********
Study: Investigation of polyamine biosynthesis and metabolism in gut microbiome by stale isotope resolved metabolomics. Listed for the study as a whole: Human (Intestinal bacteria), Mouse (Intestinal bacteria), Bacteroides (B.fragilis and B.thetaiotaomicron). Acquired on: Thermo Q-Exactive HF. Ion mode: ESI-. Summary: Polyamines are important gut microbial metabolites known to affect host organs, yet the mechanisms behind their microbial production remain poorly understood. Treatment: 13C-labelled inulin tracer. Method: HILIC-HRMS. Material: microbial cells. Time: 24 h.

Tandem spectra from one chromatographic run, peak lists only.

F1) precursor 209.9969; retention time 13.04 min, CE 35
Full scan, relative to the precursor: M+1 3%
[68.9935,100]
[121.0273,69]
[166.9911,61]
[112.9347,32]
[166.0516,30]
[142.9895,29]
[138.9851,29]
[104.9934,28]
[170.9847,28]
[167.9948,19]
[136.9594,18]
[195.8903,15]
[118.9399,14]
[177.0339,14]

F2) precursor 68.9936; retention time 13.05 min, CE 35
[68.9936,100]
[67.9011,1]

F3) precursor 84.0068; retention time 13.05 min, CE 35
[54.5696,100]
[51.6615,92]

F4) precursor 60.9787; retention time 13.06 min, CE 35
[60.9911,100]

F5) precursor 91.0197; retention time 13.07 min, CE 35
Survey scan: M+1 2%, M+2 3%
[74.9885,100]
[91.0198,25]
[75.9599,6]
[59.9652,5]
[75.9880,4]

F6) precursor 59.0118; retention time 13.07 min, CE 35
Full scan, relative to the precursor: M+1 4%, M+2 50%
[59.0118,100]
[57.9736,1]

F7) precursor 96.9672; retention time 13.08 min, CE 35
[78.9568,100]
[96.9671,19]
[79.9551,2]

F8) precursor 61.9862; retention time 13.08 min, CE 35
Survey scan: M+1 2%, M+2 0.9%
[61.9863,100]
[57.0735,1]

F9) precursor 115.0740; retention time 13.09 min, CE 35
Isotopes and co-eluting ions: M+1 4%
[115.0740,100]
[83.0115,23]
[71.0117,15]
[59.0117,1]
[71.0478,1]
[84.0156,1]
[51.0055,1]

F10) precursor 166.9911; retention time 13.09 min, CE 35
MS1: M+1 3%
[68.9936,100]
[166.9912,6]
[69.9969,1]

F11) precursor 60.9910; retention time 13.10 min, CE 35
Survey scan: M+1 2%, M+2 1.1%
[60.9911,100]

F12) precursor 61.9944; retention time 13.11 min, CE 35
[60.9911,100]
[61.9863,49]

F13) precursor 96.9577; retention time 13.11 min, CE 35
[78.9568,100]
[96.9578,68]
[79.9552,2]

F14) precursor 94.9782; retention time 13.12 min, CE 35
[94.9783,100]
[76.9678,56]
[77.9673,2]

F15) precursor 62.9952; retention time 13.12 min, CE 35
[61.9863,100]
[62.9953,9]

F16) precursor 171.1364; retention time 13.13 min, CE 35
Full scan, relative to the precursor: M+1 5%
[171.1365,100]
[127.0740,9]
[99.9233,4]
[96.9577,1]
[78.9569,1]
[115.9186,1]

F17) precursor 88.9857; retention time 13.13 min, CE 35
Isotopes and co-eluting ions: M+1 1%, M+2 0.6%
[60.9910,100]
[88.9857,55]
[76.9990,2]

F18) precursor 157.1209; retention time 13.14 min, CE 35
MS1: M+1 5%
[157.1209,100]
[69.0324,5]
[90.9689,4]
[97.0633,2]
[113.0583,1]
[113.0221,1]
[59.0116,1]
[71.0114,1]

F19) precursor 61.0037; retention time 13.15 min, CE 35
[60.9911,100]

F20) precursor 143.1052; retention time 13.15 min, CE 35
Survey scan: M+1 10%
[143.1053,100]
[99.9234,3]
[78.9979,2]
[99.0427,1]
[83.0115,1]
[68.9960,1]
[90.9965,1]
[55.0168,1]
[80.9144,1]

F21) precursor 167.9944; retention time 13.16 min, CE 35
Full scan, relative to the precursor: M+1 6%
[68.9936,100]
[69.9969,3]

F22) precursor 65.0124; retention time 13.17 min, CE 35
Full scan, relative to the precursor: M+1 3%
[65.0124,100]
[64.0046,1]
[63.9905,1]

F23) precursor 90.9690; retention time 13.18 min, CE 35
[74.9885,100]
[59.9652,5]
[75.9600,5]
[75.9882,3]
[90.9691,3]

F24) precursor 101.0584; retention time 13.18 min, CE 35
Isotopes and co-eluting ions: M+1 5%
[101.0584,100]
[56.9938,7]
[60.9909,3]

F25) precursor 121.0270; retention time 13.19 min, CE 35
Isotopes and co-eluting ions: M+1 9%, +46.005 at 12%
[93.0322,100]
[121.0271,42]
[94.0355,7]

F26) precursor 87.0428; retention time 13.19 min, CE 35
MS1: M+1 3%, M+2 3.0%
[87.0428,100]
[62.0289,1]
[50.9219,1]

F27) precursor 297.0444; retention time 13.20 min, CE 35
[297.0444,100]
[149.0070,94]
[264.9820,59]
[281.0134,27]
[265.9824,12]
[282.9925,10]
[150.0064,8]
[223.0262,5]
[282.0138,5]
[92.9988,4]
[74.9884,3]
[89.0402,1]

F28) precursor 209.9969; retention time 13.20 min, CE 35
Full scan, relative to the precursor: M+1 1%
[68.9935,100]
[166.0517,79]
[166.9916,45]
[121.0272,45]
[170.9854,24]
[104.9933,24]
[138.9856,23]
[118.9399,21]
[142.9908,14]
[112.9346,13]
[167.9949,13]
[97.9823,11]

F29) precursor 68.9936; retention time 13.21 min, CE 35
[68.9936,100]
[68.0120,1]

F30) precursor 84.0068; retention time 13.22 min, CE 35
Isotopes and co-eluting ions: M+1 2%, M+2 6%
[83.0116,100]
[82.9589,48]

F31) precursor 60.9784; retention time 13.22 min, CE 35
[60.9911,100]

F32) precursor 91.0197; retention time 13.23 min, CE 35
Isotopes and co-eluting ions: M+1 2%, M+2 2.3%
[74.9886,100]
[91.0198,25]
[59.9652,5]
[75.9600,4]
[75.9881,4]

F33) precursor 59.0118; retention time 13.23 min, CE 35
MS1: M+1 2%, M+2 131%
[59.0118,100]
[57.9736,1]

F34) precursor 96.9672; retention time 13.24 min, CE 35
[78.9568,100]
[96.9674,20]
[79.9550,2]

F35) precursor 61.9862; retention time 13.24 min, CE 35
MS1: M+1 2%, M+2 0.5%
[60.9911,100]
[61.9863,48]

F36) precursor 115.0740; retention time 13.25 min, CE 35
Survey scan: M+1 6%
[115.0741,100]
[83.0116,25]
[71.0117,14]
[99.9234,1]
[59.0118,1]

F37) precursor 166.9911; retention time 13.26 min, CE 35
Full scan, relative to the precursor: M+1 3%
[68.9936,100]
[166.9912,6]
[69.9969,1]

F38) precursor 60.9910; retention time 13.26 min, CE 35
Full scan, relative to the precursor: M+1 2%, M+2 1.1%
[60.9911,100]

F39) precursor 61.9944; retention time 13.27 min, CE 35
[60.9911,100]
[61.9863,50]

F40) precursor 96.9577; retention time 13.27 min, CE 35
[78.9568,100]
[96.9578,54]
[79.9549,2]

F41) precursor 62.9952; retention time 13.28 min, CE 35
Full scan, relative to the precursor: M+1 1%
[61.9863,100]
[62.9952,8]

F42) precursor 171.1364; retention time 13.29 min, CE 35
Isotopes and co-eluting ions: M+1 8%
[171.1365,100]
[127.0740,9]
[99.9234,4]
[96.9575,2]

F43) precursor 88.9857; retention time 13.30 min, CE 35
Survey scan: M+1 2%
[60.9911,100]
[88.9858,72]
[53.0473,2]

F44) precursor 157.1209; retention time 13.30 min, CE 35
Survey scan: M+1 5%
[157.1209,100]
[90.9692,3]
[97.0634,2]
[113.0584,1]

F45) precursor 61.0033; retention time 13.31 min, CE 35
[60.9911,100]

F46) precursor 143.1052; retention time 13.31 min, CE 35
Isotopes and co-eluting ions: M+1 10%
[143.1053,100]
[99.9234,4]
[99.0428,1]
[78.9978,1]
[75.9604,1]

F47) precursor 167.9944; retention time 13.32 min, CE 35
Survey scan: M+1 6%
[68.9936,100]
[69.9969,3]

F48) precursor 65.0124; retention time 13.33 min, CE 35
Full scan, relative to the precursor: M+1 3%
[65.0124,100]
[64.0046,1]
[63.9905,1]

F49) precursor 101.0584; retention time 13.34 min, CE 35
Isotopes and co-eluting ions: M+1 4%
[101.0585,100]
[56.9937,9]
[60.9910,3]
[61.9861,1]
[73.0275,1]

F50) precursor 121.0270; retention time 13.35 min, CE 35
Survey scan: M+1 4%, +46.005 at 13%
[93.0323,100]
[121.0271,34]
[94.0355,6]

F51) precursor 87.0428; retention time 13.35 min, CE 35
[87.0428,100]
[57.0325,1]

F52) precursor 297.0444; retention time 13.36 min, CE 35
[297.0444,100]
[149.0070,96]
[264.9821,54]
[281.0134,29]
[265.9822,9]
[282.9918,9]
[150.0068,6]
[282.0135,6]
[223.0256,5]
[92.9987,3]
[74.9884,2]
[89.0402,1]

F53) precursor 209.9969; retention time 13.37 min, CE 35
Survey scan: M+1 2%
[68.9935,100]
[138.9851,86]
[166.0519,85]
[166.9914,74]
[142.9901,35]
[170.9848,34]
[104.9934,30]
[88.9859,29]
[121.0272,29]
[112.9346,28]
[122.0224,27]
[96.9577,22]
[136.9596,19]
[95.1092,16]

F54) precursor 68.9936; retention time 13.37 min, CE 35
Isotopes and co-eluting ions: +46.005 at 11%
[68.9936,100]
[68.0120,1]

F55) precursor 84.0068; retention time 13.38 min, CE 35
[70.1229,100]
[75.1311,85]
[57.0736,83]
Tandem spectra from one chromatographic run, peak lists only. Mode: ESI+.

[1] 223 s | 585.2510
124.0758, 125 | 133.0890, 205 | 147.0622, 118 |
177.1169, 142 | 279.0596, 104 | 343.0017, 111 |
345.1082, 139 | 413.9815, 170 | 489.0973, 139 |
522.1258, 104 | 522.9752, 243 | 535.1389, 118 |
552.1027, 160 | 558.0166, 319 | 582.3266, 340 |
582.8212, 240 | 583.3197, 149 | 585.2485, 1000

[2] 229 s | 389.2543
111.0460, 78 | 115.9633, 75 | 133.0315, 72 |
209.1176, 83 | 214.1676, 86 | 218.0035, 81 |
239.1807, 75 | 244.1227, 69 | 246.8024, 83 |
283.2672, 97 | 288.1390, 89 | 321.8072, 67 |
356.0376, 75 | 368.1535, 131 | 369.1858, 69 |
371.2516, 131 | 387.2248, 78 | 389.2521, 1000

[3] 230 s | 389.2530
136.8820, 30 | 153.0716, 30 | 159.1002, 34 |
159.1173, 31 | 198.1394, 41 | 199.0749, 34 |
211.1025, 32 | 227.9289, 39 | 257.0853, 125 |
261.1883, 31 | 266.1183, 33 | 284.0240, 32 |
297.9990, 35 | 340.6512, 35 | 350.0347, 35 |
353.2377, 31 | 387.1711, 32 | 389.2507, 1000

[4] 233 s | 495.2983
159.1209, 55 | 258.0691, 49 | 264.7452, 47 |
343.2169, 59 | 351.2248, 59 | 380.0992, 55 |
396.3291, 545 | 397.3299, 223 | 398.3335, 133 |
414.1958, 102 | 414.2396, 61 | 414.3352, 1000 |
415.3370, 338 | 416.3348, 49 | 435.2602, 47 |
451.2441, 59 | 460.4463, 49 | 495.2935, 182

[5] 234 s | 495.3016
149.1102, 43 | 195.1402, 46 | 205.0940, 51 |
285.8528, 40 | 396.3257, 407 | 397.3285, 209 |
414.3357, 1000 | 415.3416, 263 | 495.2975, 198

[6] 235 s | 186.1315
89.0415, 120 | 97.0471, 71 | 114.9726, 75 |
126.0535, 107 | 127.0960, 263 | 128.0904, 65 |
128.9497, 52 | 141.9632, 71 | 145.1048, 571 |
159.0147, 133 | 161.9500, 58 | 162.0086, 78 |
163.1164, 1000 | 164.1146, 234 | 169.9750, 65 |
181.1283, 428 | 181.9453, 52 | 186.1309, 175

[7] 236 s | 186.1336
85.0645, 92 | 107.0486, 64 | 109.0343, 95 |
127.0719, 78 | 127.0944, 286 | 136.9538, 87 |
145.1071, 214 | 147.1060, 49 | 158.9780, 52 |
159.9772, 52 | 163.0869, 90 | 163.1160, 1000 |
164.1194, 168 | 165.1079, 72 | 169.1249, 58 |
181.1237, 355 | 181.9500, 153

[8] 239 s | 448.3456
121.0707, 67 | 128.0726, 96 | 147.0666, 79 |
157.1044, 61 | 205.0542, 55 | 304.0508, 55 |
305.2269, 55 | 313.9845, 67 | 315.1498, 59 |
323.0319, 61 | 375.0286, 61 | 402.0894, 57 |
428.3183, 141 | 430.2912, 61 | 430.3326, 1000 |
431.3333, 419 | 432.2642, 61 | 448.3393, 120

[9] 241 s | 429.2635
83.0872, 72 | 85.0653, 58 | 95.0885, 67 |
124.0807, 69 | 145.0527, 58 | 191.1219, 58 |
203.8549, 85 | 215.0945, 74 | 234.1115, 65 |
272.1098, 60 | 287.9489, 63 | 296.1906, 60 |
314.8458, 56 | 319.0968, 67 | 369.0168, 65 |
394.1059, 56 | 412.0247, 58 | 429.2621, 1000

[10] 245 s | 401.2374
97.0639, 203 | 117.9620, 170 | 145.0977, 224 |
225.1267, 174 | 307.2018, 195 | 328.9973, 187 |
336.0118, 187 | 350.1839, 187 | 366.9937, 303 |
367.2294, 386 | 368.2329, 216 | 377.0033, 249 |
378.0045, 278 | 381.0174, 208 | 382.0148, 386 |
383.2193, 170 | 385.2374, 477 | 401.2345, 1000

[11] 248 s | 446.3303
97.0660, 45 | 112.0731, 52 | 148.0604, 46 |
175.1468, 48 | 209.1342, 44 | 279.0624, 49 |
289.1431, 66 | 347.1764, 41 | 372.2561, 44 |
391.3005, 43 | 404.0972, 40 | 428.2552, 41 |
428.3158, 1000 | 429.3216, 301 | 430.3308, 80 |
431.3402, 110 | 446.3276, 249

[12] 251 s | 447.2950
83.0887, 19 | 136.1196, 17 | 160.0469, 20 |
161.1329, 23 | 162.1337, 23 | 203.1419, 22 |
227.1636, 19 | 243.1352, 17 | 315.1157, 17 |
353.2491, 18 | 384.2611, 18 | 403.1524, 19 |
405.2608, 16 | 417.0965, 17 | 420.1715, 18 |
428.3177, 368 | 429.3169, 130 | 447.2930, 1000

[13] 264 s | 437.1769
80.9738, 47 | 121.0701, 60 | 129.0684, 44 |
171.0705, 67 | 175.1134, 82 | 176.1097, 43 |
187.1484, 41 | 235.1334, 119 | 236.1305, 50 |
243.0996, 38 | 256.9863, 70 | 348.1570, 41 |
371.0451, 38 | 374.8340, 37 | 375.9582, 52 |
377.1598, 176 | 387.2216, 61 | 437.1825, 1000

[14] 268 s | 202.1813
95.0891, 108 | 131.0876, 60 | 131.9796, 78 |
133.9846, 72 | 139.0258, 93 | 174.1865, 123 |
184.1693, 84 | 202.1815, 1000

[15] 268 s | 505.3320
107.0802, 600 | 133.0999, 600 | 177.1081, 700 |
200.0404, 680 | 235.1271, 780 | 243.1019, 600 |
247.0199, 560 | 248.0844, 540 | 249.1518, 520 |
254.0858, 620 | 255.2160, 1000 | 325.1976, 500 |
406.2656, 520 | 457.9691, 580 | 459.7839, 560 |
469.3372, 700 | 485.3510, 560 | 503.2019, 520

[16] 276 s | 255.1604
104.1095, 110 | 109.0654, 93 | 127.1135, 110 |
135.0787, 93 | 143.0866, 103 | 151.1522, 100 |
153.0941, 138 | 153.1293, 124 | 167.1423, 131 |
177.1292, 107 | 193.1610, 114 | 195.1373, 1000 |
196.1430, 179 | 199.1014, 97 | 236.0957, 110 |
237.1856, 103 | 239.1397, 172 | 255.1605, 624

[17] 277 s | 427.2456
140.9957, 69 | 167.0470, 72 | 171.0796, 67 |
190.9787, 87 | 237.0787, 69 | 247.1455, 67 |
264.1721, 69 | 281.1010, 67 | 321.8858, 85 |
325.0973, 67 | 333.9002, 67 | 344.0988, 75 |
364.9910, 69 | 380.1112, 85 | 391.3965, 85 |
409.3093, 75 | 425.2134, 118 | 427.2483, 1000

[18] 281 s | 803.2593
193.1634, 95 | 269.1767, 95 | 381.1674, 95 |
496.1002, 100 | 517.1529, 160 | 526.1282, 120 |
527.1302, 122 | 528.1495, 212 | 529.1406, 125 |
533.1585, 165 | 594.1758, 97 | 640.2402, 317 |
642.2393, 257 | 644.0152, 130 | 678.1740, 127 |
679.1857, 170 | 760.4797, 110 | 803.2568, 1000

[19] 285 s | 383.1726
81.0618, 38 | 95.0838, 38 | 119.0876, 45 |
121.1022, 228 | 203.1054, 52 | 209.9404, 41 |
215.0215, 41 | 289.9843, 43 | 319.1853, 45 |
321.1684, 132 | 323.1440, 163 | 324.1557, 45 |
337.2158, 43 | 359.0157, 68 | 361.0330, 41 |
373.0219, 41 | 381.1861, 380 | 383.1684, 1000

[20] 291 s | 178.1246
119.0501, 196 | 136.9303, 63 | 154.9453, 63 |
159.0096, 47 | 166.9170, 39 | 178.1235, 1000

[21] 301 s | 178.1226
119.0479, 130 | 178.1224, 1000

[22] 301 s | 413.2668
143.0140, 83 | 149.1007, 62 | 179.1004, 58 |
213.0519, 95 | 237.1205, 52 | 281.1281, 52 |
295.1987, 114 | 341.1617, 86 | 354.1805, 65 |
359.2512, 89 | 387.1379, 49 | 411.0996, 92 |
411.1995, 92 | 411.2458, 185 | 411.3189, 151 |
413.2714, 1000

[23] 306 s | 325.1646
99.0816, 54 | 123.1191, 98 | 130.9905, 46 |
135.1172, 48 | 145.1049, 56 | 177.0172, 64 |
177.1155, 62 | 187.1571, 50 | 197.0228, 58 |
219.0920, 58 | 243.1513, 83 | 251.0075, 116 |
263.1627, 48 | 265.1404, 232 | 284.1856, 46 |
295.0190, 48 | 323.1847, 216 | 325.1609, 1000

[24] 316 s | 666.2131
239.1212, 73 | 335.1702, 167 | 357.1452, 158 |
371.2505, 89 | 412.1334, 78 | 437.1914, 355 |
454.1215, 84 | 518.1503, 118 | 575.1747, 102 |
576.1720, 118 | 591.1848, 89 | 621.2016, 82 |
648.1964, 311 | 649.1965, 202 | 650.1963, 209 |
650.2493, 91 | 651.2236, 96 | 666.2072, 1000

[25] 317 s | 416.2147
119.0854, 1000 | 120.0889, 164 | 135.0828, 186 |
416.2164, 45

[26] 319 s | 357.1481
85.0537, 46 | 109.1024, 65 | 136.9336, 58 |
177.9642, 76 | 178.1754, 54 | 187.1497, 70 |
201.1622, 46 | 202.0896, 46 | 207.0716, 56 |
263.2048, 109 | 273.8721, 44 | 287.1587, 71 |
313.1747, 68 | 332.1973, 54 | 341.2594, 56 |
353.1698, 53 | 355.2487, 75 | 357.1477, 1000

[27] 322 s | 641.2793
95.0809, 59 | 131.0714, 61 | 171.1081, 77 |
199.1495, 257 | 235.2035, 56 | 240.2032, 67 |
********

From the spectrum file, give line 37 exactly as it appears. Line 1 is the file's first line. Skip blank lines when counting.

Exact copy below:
[57.9736,1]